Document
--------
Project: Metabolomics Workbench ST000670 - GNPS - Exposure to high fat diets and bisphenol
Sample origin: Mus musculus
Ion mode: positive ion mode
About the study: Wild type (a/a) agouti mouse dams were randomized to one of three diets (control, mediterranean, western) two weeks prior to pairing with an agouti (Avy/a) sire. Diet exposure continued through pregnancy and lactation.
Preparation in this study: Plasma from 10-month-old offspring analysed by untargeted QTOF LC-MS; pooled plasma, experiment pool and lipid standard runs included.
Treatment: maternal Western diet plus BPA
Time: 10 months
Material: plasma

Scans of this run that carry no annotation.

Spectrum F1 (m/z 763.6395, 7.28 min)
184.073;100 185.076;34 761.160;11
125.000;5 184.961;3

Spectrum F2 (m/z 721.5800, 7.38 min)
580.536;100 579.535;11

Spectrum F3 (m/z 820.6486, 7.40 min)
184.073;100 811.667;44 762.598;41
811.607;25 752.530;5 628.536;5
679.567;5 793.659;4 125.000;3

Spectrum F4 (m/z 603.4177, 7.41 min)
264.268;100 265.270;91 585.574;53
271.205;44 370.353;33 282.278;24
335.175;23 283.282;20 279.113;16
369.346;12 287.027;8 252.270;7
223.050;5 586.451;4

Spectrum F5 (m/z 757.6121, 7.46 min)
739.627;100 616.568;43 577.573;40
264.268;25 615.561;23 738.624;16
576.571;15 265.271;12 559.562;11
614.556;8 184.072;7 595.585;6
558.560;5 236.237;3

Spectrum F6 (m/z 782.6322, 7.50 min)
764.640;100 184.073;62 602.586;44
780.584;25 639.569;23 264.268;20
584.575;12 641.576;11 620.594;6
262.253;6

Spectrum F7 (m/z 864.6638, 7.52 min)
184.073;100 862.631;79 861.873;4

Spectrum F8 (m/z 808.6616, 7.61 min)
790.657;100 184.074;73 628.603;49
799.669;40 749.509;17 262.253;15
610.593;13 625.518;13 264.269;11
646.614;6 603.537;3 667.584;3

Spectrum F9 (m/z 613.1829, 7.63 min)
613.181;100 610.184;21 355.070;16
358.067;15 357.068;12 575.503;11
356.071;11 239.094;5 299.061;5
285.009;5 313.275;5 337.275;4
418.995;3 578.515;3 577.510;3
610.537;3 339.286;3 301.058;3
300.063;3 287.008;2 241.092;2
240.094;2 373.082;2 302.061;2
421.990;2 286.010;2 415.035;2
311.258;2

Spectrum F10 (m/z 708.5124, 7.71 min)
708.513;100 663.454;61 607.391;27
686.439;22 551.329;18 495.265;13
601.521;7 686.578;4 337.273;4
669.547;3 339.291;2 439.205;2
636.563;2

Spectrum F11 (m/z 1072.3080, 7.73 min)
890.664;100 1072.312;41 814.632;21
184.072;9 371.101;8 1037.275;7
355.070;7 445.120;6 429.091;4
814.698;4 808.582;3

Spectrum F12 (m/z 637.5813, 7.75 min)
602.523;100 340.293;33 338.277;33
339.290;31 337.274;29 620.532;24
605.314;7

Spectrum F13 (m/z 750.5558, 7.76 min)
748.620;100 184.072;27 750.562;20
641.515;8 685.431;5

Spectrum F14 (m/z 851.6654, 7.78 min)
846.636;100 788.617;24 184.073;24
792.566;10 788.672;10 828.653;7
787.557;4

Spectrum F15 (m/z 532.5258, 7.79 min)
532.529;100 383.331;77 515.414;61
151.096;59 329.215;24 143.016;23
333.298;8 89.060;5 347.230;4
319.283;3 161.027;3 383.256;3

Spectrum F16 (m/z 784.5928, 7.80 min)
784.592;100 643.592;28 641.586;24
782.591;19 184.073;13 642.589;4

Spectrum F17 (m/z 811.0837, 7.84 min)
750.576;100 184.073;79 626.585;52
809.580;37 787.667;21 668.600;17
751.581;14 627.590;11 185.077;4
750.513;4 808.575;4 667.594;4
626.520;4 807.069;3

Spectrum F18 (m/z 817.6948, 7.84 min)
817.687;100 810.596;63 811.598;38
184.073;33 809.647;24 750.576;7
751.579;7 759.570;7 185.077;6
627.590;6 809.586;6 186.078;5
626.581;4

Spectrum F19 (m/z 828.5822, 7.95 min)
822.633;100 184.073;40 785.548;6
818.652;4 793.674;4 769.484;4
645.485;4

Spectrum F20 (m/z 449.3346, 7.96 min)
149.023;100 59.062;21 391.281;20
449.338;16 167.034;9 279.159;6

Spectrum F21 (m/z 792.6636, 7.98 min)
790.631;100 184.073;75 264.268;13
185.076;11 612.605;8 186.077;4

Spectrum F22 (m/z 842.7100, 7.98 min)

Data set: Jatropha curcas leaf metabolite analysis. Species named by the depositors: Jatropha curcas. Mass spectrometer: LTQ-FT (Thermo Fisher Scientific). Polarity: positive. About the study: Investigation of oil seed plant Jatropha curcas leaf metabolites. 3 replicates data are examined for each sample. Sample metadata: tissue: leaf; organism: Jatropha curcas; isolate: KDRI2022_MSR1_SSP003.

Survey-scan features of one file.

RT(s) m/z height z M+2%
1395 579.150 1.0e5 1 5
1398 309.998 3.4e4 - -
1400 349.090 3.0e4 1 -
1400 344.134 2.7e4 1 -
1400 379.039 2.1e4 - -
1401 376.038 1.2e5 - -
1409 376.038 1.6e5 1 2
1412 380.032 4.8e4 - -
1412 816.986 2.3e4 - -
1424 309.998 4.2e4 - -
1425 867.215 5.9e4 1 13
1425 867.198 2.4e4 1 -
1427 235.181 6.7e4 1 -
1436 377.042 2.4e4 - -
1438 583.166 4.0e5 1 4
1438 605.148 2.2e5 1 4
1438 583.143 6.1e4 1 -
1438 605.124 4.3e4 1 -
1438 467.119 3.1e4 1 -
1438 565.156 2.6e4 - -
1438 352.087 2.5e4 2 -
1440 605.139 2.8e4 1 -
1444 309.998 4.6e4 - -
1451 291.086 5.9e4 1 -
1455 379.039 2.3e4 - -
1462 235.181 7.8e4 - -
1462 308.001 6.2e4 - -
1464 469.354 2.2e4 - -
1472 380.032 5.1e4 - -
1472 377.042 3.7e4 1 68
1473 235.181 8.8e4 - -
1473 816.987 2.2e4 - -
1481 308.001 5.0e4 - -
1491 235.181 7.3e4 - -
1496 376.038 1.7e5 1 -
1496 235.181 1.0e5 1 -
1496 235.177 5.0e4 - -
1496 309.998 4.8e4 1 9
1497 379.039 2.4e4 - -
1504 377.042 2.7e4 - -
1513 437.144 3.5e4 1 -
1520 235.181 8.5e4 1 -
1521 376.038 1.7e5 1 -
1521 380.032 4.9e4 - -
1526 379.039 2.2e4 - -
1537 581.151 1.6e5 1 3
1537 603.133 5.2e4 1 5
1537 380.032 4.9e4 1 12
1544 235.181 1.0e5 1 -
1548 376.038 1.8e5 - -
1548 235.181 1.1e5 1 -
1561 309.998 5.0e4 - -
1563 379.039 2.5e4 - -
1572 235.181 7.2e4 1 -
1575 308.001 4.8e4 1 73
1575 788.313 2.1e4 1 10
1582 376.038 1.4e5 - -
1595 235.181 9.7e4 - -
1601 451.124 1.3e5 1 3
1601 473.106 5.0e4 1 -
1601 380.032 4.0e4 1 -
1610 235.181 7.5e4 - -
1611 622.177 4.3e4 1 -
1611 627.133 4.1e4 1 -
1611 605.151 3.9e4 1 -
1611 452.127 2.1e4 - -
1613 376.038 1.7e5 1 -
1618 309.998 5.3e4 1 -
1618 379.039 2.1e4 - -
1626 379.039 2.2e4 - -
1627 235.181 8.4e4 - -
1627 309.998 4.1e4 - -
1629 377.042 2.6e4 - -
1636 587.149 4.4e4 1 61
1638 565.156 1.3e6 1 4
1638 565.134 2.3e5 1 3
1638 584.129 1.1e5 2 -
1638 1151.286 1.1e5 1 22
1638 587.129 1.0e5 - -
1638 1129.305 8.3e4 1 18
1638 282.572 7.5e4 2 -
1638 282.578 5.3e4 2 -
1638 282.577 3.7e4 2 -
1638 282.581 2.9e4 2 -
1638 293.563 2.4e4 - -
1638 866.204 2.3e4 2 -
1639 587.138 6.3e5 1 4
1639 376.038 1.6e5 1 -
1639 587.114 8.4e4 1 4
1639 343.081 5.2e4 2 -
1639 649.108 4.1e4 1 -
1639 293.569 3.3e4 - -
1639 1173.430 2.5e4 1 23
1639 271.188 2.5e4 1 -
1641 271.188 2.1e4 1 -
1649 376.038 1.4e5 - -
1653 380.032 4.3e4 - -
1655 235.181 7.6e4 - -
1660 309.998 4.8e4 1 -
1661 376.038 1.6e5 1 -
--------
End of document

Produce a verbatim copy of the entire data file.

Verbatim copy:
Project: Metabolomics Workbench ST000670 - GNPS - Exposure to high fat diets and bisphenol
Sample origin: Mus musculus
Ion mode: positive ion mode
About the study: Wild type (a/a) agouti mouse dams were randomized to one of three diets (control, mediterranean, western) two weeks prior to pairing with an agouti (Avy/a) sire. Diet exposure continued through pregnancy and lactation.
Preparation in this study: Plasma from 10-month-old offspring analysed by untargeted QTOF LC-MS; pooled plasma, experiment pool and lipid standard runs included.
Treatment: maternal Western diet plus BPA
Time: 10 months
Material: plasma

Scans of this run that carry no annotation.

Spectrum F1 (m/z 763.6395, 7.28 min)
184.073;100 185.076;34 761.160;11
125.000;5 184.961;3

Spectrum F2 (m/z 721.5800, 7.38 min)
580.536;100 579.535;11

Spectrum F3 (m/z 820.6486, 7.40 min)
184.073;100 811.667;44 762.598;41
811.607;25 752.530;5 628.536;5
679.567;5 793.659;4 125.000;3

Spectrum F4 (m/z 603.4177, 7.41 min)
264.268;100 265.270;91 585.574;53
271.205;44 370.353;33 282.278;24
335.175;23 283.282;20 279.113;16
369.346;12 287.027;8 252.270;7
223.050;5 586.451;4

Spectrum F5 (m/z 757.6121, 7.46 min)
739.627;100 616.568;43 577.573;40
264.268;25 615.561;23 738.624;16
576.571;15 265.271;12 559.562;11
614.556;8 184.072;7 595.585;6
558.560;5 236.237;3

Spectrum F6 (m/z 782.6322, 7.50 min)
764.640;100 184.073;62 602.586;44
780.584;25 639.569;23 264.268;20
584.575;12 641.576;11 620.594;6
262.253;6

Spectrum F7 (m/z 864.6638, 7.52 min)
184.073;100 862.631;79 861.873;4

Spectrum F8 (m/z 808.6616, 7.61 min)
790.657;100 184.074;73 628.603;49
799.669;40 749.509;17 262.253;15
610.593;13 625.518;13 264.269;11
646.614;6 603.537;3 667.584;3

Spectrum F9 (m/z 613.1829, 7.63 min)
613.181;100 610.184;21 355.070;16
358.067;15 357.068;12 575.503;11
356.071;11 239.094;5 299.061;5
285.009;5 313.275;5 337.275;4
418.995;3 578.515;3 577.510;3
610.537;3 339.286;3 301.058;3
300.063;3 287.008;2 241.092;2
240.094;2 373.082;2 302.061;2
421.990;2 286.010;2 415.035;2
311.258;2

Spectrum F10 (m/z 708.5124, 7.71 min)
708.513;100 663.454;61 607.391;27
686.439;22 551.329;18 495.265;13
601.521;7 686.578;4 337.273;4
669.547;3 339.291;2 439.205;2
636.563;2

Spectrum F11 (m/z 1072.3080, 7.73 min)
890.664;100 1072.312;41 814.632;21
184.072;9 371.101;8 1037.275;7
355.070;7 445.120;6 429.091;4
814.698;4 808.582;3

Spectrum F12 (m/z 637.5813, 7.75 min)
602.523;100 340.293;33 338.277;33
339.290;31 337.274;29 620.532;24
605.314;7

Spectrum F13 (m/z 750.5558, 7.76 min)
748.620;100 184.072;27 750.562;20
641.515;8 685.431;5

Spectrum F14 (m/z 851.6654, 7.78 min)
846.636;100 788.617;24 184.073;24
792.566;10 788.672;10 828.653;7
787.557;4

Spectrum F15 (m/z 532.5258, 7.79 min)
532.529;100 383.331;77 515.414;61
151.096;59 329.215;24 143.016;23
333.298;8 89.060;5 347.230;4
319.283;3 161.027;3 383.256;3

Spectrum F16 (m/z 784.5928, 7.80 min)
784.592;100 643.592;28 641.586;24
782.591;19 184.073;13 642.589;4

Spectrum F17 (m/z 811.0837, 7.84 min)
750.576;100 184.073;79 626.585;52
809.580;37 787.667;21 668.600;17
751.581;14 627.590;11 185.077;4
750.513;4 808.575;4 667.594;4
626.520;4 807.069;3

Spectrum F18 (m/z 817.6948, 7.84 min)
817.687;100 810.596;63 811.598;38
184.073;33 809.647;24 750.576;7
751.579;7 759.570;7 185.077;6
627.590;6 809.586;6 186.078;5
626.581;4

Spectrum F19 (m/z 828.5822, 7.95 min)
822.633;100 184.073;40 785.548;6
818.652;4 793.674;4 769.484;4
645.485;4

Spectrum F20 (m/z 449.3346, 7.96 min)
149.023;100 59.062;21 391.281;20
449.338;16 167.034;9 279.159;6

Spectrum F21 (m/z 792.6636, 7.98 min)
790.631;100 184.073;75 264.268;13
185.076;11 612.605;8 186.077;4

Spectrum F22 (m/z 842.7100, 7.98 min)

Data set: Jatropha curcas leaf metabolite analysis. Species named by the depositors: Jatropha curcas. Mass spectrometer: LTQ-FT (Thermo Fisher Scientific). Polarity: positive. About the study: Investigation of oil seed plant Jatropha curcas leaf metabolites. 3 replicates data are examined for each sample. Sample metadata: tissue: leaf; organism: Jatropha curcas; isolate: KDRI2022_MSR1_SSP003.

Survey-scan features of one file.

RT(s) m/z height z M+2%
1395 579.150 1.0e5 1 5
1398 309.998 3.4e4 - -
1400 349.090 3.0e4 1 -
1400 344.134 2.7e4 1 -
1400 379.039 2.1e4 - -
1401 376.038 1.2e5 - -
1409 376.038 1.6e5 1 2
1412 380.032 4.8e4 - -
1412 816.986 2.3e4 - -
1424 309.998 4.2e4 - -
1425 867.215 5.9e4 1 13
1425 867.198 2.4e4 1 -
1427 235.181 6.7e4 1 -
1436 377.042 2.4e4 - -
1438 583.166 4.0e5 1 4
1438 605.148 2.2e5 1 4
1438 583.143 6.1e4 1 -
1438 605.124 4.3e4 1 -
1438 467.119 3.1e4 1 -
1438 565.156 2.6e4 - -
1438 352.087 2.5e4 2 -
1440 605.139 2.8e4 1 -
1444 309.998 4.6e4 - -
1451 291.086 5.9e4 1 -
1455 379.039 2.3e4 - -
1462 235.181 7.8e4 - -
1462 308.001 6.2e4 - -
1464 469.354 2.2e4 - -
1472 380.032 5.1e4 - -
1472 377.042 3.7e4 1 68
1473 235.181 8.8e4 - -
1473 816.987 2.2e4 - -
1481 308.001 5.0e4 - -
1491 235.181 7.3e4 - -
1496 376.038 1.7e5 1 -
1496 235.181 1.0e5 1 -
1496 235.177 5.0e4 - -
1496 309.998 4.8e4 1 9
1497 379.039 2.4e4 - -
1504 377.042 2.7e4 - -
1513 437.144 3.5e4 1 -
1520 235.181 8.5e4 1 -
1521 376.038 1.7e5 1 -
1521 380.032 4.9e4 - -
1526 379.039 2.2e4 - -
1537 581.151 1.6e5 1 3
1537 603.133 5.2e4 1 5
1537 380.032 4.9e4 1 12
1544 235.181 1.0e5 1 -
1548 376.038 1.8e5 - -
1548 235.181 1.1e5 1 -
1561 309.998 5.0e4 - -
1563 379.039 2.5e4 - -
1572 235.181 7.2e4 1 -
1575 308.001 4.8e4 1 73
1575 788.313 2.1e4 1 10
1582 376.038 1.4e5 - -
1595 235.181 9.7e4 - -
1601 451.124 1.3e5 1 3
1601 473.106 5.0e4 1 -
1601 380.032 4.0e4 1 -
1610 235.181 7.5e4 - -
1611 622.177 4.3e4 1 -
1611 627.133 4.1e4 1 -
1611 605.151 3.9e4 1 -
1611 452.127 2.1e4 - -
1613 376.038 1.7e5 1 -
1618 309.998 5.3e4 1 -
1618 379.039 2.1e4 - -
1626 379.039 2.2e4 - -
1627 235.181 8.4e4 - -
1627 309.998 4.1e4 - -
1629 377.042 2.6e4 - -
1636 587.149 4.4e4 1 61
1638 565.156 1.3e6 1 4
1638 565.134 2.3e5 1 3
1638 584.129 1.1e5 2 -
1638 1151.286 1.1e5 1 22
1638 587.129 1.0e5 - -
1638 1129.305 8.3e4 1 18
1638 282.572 7.5e4 2 -
1638 282.578 5.3e4 2 -
1638 282.577 3.7e4 2 -
1638 282.581 2.9e4 2 -
1638 293.563 2.4e4 - -
1638 866.204 2.3e4 2 -
1639 587.138 6.3e5 1 4
1639 376.038 1.6e5 1 -
1639 587.114 8.4e4 1 4
1639 343.081 5.2e4 2 -
1639 649.108 4.1e4 1 -
1639 293.569 3.3e4 - -
1639 1173.430 2.5e4 1 23
1639 271.188 2.5e4 1 -
1641 271.188 2.1e4 1 -
1649 376.038 1.4e5 - -
1653 380.032 4.3e4 - -
1655 235.181 7.6e4 - -
1660 309.998 4.8e4 1 -
1661 376.038 1.6e5 1 -